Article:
“Control freak” is often an apt description of business owners. We like the ability to control our destiny, make our own decisions and see the impact of what we accomplish. The challenge comes with:
-- Understanding how little control we actually have; it’s really just a perception of control.
-- Learning how to relinquish control, i.e., delegate, for the business to grow.
-- Leveraging our controlling nature into something successful.
The example below offers some good insights on this.
An Entrepreneur’s Dream
Sal kept watching how the business was run, the waste that was taking place, how customers were being treated and the lack of profit that was being generated. These frustrations led to his determination to start his own business.
Sal’s premise was that he would treat employees much better than his current employer did, eliminate waste, treat his customers better and generate more profit. In essence, Sal wanted control overthe areas in which his current employer struggled. He accomplished those goals. He also learned a number of lessons in the process.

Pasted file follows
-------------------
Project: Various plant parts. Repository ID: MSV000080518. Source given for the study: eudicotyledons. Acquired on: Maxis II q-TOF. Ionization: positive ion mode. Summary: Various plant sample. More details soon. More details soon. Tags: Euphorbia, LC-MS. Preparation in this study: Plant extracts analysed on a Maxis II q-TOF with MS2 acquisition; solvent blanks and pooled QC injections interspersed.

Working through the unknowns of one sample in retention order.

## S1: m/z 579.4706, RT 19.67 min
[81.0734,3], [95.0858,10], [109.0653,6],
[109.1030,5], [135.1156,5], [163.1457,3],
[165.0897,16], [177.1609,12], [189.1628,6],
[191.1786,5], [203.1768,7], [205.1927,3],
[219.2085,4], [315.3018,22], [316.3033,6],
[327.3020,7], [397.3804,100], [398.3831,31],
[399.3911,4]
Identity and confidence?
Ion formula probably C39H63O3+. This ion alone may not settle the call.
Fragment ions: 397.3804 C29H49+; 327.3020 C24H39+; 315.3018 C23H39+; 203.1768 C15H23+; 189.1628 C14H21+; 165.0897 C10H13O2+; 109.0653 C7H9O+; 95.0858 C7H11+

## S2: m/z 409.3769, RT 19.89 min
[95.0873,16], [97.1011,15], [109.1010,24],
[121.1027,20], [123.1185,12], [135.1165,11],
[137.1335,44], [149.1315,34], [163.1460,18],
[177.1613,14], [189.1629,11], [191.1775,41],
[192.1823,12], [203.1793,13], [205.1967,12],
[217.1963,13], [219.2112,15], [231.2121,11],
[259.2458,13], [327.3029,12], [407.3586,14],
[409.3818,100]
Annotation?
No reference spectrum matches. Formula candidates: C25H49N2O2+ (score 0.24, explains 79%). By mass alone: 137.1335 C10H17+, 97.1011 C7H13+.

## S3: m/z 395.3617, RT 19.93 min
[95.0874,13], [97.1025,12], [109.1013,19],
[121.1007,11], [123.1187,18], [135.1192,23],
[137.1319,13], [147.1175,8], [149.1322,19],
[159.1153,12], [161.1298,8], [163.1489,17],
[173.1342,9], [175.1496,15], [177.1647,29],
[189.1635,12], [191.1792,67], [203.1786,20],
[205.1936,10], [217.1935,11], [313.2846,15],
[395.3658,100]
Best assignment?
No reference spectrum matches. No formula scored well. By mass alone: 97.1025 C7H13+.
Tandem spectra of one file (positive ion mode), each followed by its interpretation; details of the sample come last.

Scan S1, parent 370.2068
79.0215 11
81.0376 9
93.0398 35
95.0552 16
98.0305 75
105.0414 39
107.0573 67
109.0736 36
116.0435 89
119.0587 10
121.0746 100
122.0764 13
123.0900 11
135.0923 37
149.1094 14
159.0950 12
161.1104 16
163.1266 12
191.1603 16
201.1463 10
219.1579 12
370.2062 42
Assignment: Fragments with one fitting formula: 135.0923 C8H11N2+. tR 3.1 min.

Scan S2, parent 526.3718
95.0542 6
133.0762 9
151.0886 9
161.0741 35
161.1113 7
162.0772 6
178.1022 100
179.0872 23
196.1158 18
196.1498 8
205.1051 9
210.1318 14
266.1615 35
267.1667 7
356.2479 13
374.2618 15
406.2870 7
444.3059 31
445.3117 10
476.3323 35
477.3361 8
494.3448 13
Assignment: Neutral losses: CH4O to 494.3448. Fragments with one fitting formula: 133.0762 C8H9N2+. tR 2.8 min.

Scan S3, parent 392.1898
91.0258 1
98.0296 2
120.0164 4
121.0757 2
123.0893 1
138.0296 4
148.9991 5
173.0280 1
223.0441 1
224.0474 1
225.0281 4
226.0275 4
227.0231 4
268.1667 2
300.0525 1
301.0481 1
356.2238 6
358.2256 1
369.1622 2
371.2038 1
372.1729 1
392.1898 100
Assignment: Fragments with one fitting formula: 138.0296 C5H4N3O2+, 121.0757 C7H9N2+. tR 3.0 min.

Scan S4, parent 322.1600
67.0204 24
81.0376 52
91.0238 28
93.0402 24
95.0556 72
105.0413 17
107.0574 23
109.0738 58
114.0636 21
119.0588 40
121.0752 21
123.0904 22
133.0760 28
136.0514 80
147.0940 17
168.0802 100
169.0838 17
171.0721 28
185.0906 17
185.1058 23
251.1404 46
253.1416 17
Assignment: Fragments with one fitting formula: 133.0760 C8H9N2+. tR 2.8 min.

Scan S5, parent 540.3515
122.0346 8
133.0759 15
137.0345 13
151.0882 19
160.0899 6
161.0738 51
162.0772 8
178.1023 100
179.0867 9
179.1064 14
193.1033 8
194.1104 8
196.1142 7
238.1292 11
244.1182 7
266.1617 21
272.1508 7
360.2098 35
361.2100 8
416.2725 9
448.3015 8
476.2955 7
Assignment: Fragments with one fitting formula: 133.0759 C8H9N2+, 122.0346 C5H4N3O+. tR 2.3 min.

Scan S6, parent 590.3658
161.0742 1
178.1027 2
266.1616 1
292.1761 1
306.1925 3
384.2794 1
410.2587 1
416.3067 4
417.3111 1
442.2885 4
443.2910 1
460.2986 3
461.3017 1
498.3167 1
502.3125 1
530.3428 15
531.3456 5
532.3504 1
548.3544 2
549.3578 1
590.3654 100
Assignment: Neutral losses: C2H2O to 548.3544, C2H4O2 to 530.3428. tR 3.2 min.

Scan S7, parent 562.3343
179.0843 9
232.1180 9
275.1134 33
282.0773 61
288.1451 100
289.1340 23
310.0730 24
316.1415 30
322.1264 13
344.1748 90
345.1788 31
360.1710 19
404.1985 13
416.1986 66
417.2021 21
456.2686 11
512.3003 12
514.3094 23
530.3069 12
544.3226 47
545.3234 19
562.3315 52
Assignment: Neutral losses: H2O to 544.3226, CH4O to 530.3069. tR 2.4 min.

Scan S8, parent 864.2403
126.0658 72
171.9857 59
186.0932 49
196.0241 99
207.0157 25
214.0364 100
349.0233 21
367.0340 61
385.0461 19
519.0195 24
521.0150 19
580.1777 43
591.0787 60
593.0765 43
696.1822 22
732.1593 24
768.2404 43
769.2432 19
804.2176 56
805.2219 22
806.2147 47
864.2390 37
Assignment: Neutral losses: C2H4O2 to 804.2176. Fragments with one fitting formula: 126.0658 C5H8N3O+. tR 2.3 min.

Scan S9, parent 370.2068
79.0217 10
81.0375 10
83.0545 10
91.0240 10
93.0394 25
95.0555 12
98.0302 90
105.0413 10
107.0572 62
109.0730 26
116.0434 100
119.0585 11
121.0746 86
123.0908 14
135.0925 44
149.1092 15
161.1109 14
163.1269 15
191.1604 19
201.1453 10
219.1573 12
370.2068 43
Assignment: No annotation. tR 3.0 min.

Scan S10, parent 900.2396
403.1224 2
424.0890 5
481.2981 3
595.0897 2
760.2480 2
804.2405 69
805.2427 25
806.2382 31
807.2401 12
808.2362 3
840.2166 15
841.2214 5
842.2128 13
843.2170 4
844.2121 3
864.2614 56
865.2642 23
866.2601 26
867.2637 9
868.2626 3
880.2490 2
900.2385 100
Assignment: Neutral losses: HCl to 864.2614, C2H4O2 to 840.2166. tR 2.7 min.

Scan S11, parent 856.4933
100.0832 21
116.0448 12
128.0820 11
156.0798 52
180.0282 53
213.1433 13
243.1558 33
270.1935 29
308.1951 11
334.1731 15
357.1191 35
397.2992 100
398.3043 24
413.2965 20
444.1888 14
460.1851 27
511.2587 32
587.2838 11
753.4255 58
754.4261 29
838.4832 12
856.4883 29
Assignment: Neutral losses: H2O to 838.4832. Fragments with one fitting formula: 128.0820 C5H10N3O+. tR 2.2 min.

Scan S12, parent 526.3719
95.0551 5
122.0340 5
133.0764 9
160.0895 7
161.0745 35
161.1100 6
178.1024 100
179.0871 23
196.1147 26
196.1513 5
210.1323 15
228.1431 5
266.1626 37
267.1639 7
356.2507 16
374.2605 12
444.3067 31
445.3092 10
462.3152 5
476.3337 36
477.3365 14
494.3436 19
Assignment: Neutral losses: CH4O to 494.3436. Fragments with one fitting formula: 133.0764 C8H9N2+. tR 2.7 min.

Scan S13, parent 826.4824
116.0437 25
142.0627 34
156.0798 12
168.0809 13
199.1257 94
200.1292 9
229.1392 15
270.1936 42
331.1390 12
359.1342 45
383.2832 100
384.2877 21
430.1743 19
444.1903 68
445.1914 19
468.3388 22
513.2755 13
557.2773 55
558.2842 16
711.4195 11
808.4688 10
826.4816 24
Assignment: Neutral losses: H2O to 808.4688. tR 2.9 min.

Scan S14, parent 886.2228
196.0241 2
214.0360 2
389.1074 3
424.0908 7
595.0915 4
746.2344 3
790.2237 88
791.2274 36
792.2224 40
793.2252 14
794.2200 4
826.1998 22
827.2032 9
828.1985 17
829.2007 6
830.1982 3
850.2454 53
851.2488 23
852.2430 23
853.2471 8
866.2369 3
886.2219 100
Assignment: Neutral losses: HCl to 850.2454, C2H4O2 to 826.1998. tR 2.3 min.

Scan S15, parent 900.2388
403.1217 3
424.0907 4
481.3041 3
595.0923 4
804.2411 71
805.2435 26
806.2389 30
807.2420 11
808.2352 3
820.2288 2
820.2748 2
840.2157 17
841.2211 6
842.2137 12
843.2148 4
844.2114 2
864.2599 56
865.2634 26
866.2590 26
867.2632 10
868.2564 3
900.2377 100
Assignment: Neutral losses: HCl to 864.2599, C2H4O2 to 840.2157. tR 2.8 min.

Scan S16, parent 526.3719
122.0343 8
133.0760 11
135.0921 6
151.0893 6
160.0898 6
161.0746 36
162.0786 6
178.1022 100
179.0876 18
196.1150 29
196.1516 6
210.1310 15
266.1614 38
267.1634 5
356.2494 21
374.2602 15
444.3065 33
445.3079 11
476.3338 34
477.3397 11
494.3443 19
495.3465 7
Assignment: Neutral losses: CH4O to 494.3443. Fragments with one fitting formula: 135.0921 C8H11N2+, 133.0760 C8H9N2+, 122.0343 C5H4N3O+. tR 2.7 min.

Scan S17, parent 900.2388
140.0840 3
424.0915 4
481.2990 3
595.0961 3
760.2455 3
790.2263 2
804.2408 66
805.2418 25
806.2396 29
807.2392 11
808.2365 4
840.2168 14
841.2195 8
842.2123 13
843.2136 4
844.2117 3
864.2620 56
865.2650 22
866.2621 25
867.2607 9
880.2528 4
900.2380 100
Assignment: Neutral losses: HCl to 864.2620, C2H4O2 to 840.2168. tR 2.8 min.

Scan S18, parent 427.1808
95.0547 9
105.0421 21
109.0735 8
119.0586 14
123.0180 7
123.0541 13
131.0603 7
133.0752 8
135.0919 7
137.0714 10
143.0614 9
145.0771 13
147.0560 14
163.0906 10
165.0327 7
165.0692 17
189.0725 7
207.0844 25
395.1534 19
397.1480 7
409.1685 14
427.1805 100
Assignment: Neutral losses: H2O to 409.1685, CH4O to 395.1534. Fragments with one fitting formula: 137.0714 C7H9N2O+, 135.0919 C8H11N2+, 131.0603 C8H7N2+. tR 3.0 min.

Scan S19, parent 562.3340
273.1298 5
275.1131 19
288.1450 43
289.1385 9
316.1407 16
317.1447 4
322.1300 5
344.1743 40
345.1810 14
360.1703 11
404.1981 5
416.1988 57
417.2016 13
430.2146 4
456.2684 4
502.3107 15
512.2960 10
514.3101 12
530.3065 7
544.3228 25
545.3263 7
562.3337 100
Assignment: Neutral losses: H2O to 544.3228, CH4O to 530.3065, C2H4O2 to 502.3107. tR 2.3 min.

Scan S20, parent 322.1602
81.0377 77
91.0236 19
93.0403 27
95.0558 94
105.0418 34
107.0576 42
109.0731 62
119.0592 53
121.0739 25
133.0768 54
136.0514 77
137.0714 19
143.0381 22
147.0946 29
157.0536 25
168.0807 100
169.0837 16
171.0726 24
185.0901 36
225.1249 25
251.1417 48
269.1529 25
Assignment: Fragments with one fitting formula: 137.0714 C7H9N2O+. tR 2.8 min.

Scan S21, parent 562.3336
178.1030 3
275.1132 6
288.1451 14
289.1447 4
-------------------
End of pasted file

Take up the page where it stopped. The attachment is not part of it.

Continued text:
These goals were Sal’s primary drivers for family business ownership (and possibly entrepreneurship in general). The person who wants to start a business:
- Is tired of following someone else’s lead/orders;
- Believes they can serve the customer better;
- Has different ideas on how to implement the product or service;
- Desires flexibility in their day-to-day lives and a better balance between work and home;
- Craves the ability to make more money.
The Light of Reality
New business owners quickly discover that there are as many challenges in this new role as in their former job. They just have a different look.
To start, the new boss (themselves and their family) is not the wonderful boss they thought they would be and they have a great deal to learn.
The new boss in the mirror isn’t always a pretty sight. They find that the new boss is demanding, doesn’t give vacations, doesn’t allow employees to sleep in, has become more of a perfectionist, is always striving to improve and the list goes on.
Running any business, including a family business, takes as much—or possibly more—commitment and hard work as any other business role. It comes down to understanding the challenges, including lack of control, and then determining if entrepreneurship is right for you.